Marco Rubio Still Wants 18-Year-Olds To Be Able To Buy Guns

The senator from Florida previously said he supported raising the legal age to 21.

Sen. Marco Rubio (R-Fla.) is really trying to thread that gun control needle.

Florida Gov. Rick Scott (R) signed a bill into law on Friday that enacts several restrictions on gun purchases, including a three-day waiting period for long gun purchases, an age requirement of 21 for all firearm sales and some regulation of bump stocks, the after-market accessories that make a semiautomatic rifle fire more like an automatic.

Although the National Rifle Association was against the bill, Rubio supported it, which made sense considering he said he backed raising the legal age for purchasing a rifle at a town hall event hosted by CNN last month in the wake of a massacre at a Florida high school.

“I absolutely believe that in this country if you are 18 years of age you should not be able to buy a rifle. I will support the banning of bump stocks. I will support changing our background system,” Rubio said at the Florida town hall.

However, Rubio apparently wants to remain in the good graces of the NRA, which has given him more than $3 million in donations in his political career.

On Friday, when a “CBS This Morning” reporter asked about the town hall statement, Rubio insisted that he thought some rifles should be available to 18-year-olds.

“To be clear, I said all semiautomatic rifles. I think bolt-action hunting rifles and shotguns and things of that nature is not what we’re talking about,” Rubio said. “The state of Florida has actually done that, and I am willing to support something that does that.”

Rubio’s remarks appear at the 3:35 mark:

Although the new Florida law raises the age for all gun purchases to 21, Rubio offered a workaround for those gun rights supporters caught in the middle.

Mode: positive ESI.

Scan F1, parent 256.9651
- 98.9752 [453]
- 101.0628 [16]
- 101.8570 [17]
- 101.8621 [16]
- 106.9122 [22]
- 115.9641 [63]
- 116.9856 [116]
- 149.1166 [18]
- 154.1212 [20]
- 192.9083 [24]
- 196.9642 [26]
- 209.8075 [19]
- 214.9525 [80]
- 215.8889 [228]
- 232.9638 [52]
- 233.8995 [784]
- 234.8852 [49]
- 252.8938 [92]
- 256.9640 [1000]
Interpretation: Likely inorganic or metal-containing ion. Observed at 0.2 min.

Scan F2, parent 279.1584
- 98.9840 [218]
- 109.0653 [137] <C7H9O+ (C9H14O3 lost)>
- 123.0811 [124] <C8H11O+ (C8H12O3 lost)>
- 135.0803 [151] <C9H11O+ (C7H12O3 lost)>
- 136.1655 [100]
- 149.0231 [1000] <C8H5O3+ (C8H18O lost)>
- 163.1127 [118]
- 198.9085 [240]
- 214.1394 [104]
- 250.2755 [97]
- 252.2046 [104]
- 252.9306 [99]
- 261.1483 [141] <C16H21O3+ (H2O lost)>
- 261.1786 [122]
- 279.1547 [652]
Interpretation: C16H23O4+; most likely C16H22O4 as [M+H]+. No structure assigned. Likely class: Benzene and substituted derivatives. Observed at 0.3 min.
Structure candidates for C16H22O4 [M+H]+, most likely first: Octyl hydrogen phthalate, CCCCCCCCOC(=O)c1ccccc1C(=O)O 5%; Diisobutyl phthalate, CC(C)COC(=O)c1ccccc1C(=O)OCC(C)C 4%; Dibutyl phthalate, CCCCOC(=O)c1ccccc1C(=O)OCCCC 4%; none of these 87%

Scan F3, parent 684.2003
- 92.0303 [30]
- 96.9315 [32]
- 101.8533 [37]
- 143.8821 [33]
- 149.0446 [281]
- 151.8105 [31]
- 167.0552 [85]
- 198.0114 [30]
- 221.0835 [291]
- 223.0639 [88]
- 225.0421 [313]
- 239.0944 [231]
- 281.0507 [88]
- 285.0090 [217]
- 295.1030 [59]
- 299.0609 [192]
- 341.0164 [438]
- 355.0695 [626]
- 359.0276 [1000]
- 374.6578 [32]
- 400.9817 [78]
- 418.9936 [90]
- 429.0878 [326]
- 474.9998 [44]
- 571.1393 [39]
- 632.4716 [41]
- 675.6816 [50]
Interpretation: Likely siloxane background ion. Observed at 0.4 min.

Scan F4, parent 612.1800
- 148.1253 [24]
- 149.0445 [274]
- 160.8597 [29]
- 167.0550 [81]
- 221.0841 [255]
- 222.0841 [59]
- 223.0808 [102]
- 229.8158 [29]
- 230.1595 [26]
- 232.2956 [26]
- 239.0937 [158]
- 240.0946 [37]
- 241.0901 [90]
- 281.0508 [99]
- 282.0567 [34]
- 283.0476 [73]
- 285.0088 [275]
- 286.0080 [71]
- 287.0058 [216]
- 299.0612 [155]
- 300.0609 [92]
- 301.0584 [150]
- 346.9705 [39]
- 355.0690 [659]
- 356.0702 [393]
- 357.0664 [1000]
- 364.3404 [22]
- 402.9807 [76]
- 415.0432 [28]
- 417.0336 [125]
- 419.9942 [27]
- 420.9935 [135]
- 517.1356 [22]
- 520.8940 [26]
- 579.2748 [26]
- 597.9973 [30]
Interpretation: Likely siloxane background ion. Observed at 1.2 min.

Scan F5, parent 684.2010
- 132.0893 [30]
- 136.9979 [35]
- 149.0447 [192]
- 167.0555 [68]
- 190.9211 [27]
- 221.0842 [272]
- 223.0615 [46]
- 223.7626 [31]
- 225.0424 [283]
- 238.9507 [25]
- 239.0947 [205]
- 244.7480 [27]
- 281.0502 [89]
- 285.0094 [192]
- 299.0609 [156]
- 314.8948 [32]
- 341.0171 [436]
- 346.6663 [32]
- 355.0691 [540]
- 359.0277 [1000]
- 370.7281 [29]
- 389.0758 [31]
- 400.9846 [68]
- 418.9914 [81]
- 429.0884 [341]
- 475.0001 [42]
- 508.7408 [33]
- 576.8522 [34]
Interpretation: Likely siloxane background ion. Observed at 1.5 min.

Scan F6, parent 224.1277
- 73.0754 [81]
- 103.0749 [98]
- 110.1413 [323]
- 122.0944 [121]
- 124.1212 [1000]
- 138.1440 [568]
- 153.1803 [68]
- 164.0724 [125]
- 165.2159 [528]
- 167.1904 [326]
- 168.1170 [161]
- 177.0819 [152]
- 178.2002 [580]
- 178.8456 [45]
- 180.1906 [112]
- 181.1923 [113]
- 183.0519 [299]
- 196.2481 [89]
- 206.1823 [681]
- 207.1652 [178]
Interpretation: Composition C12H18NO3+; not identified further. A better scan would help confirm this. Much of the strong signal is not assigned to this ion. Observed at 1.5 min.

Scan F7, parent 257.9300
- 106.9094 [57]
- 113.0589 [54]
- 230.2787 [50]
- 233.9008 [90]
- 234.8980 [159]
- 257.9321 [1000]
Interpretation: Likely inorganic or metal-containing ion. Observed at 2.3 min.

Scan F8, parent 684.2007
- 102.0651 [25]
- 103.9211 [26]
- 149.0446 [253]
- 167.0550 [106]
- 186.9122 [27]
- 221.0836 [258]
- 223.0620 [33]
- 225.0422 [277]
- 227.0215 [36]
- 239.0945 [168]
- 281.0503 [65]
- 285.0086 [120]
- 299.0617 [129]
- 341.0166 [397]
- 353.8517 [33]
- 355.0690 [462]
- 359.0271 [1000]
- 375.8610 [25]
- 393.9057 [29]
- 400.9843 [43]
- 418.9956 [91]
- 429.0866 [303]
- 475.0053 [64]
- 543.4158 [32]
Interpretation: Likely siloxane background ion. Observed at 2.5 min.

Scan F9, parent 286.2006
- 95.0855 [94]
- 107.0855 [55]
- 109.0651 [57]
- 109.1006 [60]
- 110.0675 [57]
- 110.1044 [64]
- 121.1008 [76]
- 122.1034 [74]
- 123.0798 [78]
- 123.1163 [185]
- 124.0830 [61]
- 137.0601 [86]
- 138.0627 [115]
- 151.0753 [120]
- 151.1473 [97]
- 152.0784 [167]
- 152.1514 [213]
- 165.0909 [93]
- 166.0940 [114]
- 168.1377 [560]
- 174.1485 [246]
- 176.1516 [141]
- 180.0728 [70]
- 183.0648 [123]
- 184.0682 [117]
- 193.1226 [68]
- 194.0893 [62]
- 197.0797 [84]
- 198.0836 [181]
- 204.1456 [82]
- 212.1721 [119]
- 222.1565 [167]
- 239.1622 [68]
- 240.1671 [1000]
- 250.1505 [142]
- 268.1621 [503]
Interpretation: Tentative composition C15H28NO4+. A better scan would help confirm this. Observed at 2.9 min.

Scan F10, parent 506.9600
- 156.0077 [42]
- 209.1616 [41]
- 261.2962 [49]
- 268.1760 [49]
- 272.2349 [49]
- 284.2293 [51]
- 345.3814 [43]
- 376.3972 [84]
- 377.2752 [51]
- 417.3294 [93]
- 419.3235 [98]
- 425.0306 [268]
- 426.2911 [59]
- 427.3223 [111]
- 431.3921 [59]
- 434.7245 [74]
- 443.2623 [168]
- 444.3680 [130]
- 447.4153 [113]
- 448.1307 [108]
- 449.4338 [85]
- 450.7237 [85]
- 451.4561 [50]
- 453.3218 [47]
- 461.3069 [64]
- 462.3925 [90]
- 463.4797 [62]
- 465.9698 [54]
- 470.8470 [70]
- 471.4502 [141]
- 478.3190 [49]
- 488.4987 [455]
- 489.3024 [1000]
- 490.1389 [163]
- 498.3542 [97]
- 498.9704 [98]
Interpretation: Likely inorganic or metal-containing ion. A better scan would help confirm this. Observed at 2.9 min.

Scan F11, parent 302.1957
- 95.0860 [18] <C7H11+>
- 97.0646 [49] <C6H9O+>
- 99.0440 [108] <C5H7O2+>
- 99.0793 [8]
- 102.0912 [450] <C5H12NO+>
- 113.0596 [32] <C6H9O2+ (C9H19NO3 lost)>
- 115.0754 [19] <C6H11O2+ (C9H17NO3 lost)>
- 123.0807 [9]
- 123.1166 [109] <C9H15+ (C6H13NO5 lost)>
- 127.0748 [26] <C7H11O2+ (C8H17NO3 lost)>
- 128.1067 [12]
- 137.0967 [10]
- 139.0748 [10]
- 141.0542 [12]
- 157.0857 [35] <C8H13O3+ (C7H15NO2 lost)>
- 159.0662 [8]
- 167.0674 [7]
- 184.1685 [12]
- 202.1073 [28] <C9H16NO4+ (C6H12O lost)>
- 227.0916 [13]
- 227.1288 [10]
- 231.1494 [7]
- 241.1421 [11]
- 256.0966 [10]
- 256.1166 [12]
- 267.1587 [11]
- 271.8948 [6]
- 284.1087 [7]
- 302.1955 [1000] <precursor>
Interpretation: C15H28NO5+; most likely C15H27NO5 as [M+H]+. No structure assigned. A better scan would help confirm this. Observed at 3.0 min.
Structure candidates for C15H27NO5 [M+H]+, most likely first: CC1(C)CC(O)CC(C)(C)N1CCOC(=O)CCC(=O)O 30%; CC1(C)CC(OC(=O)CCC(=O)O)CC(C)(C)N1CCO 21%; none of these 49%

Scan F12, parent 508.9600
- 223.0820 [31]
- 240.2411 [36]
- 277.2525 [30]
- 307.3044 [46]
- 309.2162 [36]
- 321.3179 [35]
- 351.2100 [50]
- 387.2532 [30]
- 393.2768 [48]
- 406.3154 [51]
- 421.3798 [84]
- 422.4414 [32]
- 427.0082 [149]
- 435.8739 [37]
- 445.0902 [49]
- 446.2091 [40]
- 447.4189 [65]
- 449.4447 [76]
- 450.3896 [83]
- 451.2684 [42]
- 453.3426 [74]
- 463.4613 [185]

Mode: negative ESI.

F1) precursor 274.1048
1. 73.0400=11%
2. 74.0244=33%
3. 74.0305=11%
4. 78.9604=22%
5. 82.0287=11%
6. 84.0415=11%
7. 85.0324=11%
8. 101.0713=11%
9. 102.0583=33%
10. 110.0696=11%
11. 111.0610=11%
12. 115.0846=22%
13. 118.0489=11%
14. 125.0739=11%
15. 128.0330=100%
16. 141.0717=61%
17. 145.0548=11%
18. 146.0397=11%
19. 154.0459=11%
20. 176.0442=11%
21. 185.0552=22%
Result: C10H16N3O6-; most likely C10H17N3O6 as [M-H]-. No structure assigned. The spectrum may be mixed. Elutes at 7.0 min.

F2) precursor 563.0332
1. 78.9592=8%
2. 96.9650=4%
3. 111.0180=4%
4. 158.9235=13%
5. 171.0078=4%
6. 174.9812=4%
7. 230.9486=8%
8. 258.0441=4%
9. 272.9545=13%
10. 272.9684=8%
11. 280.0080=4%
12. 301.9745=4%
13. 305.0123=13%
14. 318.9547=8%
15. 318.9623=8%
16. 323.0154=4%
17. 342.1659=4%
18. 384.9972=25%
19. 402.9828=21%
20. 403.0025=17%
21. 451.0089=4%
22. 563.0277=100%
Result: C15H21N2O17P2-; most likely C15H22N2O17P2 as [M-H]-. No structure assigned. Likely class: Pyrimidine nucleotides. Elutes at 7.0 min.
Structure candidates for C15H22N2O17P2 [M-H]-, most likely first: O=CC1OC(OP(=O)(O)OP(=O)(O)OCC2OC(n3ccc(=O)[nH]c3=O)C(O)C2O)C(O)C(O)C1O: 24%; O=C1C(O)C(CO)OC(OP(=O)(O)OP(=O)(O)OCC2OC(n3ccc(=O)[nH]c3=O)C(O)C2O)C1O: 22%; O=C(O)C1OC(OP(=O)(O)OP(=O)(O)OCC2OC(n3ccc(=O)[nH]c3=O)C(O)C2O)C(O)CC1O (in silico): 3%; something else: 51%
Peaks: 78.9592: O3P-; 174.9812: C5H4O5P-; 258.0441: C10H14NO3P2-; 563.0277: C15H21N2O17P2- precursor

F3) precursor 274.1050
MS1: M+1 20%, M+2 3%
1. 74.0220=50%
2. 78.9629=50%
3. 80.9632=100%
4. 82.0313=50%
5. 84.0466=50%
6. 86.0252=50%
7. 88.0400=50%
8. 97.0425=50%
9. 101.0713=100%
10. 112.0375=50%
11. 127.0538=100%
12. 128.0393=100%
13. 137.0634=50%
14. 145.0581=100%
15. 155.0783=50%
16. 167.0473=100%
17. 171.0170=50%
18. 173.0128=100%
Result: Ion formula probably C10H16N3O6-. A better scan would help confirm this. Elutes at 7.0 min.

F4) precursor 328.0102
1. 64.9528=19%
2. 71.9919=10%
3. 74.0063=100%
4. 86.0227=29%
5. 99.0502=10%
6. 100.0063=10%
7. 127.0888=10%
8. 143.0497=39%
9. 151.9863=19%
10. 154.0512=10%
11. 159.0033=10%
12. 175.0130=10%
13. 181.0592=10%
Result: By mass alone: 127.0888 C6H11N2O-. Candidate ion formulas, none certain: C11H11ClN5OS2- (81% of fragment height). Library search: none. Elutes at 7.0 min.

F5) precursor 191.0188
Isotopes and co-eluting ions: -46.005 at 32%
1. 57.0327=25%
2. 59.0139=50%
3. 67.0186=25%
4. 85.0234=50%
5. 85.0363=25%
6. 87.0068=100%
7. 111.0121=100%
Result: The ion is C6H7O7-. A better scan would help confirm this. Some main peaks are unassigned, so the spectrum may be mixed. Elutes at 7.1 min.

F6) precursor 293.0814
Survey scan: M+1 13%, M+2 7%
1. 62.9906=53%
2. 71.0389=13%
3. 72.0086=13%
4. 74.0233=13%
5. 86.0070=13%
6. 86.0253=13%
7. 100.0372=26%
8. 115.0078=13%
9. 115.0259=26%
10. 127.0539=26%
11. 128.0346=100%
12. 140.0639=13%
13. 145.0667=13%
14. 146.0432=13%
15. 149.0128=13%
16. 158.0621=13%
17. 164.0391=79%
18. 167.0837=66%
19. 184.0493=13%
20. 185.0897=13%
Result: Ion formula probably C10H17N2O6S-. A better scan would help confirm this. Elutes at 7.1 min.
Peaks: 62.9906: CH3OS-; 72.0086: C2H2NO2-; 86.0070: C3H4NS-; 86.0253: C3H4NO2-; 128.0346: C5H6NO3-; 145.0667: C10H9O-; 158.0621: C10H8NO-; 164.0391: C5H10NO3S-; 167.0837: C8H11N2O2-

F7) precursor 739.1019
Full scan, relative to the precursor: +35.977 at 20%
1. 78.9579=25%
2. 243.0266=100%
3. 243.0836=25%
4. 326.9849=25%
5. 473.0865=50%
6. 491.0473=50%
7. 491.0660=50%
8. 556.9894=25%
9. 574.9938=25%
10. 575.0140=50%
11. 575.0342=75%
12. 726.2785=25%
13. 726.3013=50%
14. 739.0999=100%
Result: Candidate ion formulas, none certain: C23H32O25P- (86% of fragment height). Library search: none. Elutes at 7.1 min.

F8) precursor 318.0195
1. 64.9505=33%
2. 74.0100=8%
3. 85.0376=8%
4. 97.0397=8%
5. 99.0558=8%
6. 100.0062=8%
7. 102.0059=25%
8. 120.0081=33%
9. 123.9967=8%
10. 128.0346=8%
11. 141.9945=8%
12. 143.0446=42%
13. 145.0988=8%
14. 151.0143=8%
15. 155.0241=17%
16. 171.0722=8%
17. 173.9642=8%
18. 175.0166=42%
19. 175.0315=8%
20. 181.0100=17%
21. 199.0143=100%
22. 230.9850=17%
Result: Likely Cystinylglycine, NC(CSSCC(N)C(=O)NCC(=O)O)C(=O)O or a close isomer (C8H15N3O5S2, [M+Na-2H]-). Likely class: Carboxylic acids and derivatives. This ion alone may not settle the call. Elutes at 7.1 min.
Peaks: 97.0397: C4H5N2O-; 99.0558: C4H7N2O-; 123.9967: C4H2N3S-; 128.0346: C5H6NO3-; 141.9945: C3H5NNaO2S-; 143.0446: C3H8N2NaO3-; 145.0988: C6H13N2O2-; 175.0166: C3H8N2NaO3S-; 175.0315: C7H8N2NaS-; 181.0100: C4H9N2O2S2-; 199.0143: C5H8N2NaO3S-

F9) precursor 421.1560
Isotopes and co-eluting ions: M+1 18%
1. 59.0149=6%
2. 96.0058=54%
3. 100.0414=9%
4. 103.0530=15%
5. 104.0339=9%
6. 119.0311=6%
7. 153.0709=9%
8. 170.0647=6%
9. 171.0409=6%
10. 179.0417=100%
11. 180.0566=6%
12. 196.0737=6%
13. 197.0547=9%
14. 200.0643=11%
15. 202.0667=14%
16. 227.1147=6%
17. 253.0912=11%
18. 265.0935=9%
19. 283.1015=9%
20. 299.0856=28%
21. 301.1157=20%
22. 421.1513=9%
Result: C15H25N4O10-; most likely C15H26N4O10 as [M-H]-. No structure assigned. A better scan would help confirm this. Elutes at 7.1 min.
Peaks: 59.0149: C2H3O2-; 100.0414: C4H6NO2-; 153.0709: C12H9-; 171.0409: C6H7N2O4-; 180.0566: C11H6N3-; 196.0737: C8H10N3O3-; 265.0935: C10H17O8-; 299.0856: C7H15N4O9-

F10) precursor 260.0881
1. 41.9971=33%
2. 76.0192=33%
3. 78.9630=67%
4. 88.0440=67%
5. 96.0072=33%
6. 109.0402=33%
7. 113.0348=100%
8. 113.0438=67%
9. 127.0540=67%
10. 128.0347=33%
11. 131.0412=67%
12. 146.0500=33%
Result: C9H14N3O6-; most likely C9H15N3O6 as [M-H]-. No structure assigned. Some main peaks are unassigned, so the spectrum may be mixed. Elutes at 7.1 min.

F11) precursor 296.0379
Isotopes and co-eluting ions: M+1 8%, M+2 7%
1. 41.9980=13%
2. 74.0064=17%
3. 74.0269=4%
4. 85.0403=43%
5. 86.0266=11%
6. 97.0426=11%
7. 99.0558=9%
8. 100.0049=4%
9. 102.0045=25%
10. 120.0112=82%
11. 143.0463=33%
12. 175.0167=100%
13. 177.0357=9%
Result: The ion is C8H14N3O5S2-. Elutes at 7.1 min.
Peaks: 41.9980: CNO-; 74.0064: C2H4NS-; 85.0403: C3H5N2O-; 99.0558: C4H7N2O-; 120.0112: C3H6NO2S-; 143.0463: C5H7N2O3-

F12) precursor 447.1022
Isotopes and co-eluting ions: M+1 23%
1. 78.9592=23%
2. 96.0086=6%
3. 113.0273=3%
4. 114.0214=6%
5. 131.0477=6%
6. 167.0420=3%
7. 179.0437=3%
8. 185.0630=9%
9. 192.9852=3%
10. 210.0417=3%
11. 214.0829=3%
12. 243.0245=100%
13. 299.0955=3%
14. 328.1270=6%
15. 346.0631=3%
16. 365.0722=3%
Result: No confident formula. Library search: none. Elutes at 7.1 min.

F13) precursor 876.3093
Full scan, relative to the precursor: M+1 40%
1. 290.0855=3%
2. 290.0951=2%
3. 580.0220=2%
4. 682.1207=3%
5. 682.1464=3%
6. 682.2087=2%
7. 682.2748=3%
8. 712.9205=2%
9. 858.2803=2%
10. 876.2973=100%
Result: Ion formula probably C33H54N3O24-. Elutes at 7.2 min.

“Let me be clear about one thing for people who are concerned about this: It’s not possession, so you can be 19 years old and use your father’s rifle to go hunting,” he said. “You just can’t be the owner, you can’t go in and buy it yourself. That’s an important distinction.”

HuffPost reached out to Rubio in an attempt to clarify whether underage gun enthusiasts should be able to use their parent’s semiautomatic weapons, but he did not immediately respond.

Some might consider Rubio’s remarks a bit slippery, but his spokeswoman, Olivia Perez-Cubas, insisted he hadn’t changed his position since the town hall, which included students and parents from Marjory Stoneman Douglas High School in Parkland, Florida, where 17 people were killed in a mass shooting on Feb. 14.

“It’s important to remember the context of the town hall, which was about an assault weapons ban — he was using the term ‘rifle’ in that regard,” Perez-Cubas told the Miami Herald. “Bolt action and shotguns are not semiautomatic. As he’s said consistently ... he supports raising the age but would want to see exemptions for bolt action, shotguns and for people who hunt.”

Before You Go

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